Universal basic income.
Digital Minimalism: Choosing a Focused Life in a Noisy World
Digital minimalism applies this idea to our personal technology. They don't experience "fear of missing out" because they already know which activities provide them meaning and satisfaction. Now, newport gives us a name for this quiet movement, and makes a persuasive case for its urgency in our tech-saturated world.
They stay informed about the news of the day, but don't feel overwhelmed by it. They're the calm, happy people who can hold long conversations without furtive glances at their phones. What we need instead is a thoughtful method to decide what tools to use, for what purposes, and under what conditions. Drawing on a diverse array of real-life examples, from Amish farmers to harried parents to Silicon Valley programmers, Newport identifies the common practices of digital minimalists and the ideas that underpin them.
The key is using it to support your goals and values, rather than letting it use you. It's the key to living a focused life in an increasingly noisy world. In this timely and enlightening book, the bestselling author of Deep Work introduces a philosophy for technology use that has already improved countless lives.
Digital minimalists are all around us. They can have fun with friends and family without the obsessive urge to document the experience. He shows how digital minimalists are rethinking their relationship to social media, rediscovering the pleasures of the offline world, and reconnecting with their inner selves through regular periods of solitude.
Winners Take All: The Elite Charade of Changing the World
We see how they rebrand themselves as saviors of the poor; how they lavishly reward "thought leaders" who redefine "change" in winner-friendly ways; and how they constantly seek to do more good, but never less harm. We hear the limousine confessions of a celebrated foundation boss; witness an American president hem and haw about his plutocratic benefactors; and attend a cruise-ship conference where entrepreneurs celebrate their own self-interested magnanimity.
The new york times bestselling, groundbreaking investigation of how the global elite's efforts to "change the world" preserve the status quo and obscure their role in causing the problems they later seek to solve. An essential read for understanding some of the egregious abuses of power that dominate today’s news.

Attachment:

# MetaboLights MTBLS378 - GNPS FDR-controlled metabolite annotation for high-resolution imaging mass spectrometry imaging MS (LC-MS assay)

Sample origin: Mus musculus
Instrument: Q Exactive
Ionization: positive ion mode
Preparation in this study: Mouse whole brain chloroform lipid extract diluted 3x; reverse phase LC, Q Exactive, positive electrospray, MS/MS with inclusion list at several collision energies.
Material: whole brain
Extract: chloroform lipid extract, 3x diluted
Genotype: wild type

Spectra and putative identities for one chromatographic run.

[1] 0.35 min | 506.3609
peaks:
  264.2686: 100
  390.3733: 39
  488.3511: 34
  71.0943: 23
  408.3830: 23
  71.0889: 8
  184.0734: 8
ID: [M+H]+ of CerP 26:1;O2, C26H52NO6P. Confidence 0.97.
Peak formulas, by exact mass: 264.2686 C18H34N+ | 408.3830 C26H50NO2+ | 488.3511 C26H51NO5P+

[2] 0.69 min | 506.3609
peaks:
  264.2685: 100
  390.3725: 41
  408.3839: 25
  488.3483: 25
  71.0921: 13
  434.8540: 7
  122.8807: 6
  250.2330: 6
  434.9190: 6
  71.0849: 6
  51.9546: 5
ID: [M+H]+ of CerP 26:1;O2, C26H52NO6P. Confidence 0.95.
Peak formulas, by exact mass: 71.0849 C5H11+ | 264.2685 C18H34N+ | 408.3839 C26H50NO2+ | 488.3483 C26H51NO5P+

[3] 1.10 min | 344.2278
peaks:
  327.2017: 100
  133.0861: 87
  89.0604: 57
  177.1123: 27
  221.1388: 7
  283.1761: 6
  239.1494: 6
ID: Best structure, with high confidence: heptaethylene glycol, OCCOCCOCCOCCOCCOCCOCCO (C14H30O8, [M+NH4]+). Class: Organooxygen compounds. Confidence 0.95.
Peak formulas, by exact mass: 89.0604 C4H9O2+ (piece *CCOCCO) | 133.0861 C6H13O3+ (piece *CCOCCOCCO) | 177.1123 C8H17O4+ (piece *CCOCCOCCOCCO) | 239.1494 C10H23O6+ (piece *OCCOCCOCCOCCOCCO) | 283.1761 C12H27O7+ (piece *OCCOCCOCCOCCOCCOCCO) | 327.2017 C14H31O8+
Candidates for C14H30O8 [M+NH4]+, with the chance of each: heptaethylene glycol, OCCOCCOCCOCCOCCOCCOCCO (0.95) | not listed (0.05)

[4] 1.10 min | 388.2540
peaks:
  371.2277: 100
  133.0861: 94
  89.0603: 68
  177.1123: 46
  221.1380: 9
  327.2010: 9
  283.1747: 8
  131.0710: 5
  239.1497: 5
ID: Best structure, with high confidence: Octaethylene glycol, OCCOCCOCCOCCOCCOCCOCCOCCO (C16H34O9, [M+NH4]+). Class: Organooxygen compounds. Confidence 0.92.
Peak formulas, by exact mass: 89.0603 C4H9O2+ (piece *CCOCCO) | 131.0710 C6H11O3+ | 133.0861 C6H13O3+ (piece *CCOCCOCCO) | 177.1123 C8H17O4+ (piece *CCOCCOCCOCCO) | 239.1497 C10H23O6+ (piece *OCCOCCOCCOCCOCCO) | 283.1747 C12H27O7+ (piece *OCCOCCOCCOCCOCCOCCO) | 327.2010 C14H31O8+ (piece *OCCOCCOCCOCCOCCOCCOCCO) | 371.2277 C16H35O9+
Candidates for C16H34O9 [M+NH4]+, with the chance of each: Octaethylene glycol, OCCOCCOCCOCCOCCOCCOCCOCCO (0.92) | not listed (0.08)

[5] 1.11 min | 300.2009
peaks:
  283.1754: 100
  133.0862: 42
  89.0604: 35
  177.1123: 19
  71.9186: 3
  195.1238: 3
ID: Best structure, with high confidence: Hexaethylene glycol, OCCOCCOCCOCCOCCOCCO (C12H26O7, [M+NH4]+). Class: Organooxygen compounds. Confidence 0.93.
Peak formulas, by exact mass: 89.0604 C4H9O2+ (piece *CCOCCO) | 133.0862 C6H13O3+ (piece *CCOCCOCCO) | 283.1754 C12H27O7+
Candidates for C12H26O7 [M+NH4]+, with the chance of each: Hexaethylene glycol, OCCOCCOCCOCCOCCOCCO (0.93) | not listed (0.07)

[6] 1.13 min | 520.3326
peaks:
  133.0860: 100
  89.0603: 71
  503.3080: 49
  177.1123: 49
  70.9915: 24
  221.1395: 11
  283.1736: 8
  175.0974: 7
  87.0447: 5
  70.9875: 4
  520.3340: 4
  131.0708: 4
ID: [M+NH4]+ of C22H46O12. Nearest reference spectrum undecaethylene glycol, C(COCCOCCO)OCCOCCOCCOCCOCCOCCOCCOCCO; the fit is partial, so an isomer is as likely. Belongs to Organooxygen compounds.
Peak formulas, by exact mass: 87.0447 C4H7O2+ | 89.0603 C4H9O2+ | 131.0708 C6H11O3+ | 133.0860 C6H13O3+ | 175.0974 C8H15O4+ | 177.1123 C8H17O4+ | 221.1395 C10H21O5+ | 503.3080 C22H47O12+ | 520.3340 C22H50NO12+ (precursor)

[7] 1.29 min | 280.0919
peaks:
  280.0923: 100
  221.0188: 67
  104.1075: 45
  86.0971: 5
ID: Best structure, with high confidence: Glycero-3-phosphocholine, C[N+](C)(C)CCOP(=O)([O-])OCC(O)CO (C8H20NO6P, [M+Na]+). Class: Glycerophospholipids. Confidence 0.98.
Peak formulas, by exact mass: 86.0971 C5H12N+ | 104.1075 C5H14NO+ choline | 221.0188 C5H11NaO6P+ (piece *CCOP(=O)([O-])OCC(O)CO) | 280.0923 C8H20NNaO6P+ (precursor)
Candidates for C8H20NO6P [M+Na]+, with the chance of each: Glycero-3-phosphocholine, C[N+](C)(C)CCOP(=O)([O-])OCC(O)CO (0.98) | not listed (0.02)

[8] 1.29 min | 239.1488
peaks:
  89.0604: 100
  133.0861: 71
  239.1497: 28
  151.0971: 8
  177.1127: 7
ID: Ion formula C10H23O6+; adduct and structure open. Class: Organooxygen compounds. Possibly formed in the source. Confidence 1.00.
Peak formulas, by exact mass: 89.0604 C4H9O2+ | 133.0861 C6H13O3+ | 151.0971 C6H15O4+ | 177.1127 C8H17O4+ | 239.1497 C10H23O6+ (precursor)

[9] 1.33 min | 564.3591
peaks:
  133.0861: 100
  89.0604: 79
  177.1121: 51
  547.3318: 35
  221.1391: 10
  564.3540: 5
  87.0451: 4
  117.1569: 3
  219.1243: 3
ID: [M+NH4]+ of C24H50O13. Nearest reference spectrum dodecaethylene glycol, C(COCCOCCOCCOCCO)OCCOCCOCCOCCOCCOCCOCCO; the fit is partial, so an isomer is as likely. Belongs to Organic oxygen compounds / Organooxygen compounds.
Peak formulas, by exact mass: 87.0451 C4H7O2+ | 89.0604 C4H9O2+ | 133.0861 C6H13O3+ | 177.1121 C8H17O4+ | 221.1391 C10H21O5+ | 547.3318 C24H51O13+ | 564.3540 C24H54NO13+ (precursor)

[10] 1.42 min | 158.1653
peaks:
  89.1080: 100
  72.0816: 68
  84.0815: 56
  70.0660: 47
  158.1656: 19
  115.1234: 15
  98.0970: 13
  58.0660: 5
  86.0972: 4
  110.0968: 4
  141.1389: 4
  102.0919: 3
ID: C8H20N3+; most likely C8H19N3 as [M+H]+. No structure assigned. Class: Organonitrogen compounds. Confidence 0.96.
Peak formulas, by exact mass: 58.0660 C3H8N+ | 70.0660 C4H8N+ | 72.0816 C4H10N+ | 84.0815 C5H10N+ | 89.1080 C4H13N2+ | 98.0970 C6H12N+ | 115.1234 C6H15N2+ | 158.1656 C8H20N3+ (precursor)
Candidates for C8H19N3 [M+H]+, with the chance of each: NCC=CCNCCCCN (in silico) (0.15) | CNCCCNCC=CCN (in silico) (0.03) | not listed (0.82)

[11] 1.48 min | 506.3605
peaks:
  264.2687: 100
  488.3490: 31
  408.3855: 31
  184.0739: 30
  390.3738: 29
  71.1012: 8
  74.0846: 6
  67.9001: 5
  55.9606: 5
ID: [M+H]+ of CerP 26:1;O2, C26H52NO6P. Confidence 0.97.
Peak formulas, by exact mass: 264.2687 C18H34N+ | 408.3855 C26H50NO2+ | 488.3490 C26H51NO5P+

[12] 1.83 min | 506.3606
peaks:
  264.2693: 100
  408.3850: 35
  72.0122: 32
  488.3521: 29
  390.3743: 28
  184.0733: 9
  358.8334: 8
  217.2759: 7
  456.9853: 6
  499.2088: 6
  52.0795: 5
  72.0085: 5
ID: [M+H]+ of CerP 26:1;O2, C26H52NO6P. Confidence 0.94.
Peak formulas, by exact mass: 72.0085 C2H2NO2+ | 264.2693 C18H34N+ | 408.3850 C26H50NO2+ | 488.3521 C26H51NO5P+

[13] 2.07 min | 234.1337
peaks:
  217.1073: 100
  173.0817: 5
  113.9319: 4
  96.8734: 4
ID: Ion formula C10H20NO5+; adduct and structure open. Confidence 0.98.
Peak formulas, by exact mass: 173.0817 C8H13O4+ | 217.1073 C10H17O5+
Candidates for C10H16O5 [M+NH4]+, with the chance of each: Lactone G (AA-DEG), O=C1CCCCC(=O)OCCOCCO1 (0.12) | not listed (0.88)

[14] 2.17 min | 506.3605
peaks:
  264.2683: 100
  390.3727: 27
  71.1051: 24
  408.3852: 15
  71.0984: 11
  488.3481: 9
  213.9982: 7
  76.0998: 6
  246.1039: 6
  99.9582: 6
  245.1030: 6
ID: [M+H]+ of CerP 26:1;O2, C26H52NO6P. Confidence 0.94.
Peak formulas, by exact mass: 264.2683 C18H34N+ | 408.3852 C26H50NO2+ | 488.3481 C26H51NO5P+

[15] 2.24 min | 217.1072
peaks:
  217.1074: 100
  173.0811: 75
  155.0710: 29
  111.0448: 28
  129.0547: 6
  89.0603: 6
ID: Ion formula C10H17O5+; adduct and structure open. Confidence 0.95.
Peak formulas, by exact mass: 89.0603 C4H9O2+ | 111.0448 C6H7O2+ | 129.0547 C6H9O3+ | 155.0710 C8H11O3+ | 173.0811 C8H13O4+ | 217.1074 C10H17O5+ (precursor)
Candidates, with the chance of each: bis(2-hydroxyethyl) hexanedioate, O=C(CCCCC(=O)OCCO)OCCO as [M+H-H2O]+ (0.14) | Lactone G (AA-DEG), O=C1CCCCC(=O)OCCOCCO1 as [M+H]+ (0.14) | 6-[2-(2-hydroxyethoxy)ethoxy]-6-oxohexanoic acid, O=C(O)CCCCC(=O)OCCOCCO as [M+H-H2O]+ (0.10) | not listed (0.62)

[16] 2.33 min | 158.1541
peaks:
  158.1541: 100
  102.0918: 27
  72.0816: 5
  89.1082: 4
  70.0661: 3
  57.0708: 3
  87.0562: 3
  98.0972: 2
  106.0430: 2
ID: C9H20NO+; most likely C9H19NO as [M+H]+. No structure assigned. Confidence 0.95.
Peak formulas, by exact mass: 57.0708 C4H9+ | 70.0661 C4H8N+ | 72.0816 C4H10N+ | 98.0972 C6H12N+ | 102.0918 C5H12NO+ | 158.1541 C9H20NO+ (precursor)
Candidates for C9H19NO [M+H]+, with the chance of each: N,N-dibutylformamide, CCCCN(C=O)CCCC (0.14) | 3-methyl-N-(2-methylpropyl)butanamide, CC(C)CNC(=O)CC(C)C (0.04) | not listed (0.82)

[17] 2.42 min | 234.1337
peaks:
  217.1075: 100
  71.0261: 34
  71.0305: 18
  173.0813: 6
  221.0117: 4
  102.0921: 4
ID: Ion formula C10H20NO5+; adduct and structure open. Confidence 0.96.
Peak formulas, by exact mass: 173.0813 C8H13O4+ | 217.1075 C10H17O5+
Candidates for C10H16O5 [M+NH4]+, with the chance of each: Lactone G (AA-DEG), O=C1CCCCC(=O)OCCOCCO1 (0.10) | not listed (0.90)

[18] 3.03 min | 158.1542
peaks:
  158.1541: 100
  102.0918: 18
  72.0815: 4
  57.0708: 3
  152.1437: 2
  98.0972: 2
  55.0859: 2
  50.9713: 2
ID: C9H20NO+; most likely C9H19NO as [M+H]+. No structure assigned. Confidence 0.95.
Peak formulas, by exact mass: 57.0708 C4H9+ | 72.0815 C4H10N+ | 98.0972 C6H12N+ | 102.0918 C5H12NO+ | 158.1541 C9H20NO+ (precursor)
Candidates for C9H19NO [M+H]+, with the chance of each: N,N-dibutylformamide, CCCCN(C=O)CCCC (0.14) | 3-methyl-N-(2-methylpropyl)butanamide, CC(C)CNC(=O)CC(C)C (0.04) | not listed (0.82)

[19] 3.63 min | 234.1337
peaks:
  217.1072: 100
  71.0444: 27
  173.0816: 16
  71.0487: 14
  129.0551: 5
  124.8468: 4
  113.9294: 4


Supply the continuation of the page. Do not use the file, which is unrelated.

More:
Former new york times columnist anand giridharadas takes us into the inner sanctums of a new gilded age, where the rich and powerful fight for equality and justice any way they can--except ways that threaten the social order and their position atop it. Giridharadas asks hard questions: why, should our gravest problems be solved by the unelected upper crust instead of the public institutions it erodes by lobbying and dodging taxes? He also points toward an answer: Rather than rely on scraps from the winners, for example, we must take on the grueling democratic work of building more robust, egalitarian institutions and truly changing the world.
. A call to action for elites and everyday citizens alike.
The Age of Surveillance Capitalism: The Fight for a Human Future at the New Frontier of Power
The stakes could not be higher: a global architecture of behavior modification threatens human nature in the twenty-first century just as industrial capitalism disfigured the natural world in the twentieth. Zuboff vividly brings to life the consequences as surveillance capitalism advances from Silicon Valley into every economic sector.
Zuboff's comprehensive and moving analysis lays bare the threats to twenty-first century society: a controlled "hive" of total connection that seduces with promises of total certainty for maximum profit--at the expense of democracy, freedom, and our human future. With little resistance from law or society, surveillance capitalism is on the verge of dominating the social order and shaping the digital future--if we let it.
The challenges to humanity posed by the digital future, the first detailed examination of the unprecedented form of power called "surveillance capitalism, " and the quest by powerful corporations to predict and control our behavior. In this masterwork of original thinking and research, Shoshana Zuboff provides startling insights into the phenomenon that she has named surveillance capitalism.
Here is the crucible of an unprecedented form of power marked by extreme concentrations of knowledge and free from democratic oversight. Vast wealth and power are accumulated in ominous new "behavioral futures markets, " where predictions about our behavior are bought and sold, and the production of goods and services is subordinated to a new "means of behavioral modification.
The threat has shifted from a totalitarian Big Brother state to a ubiquitous digital architecture: a "Big Other" operating in the interests of surveillance capital.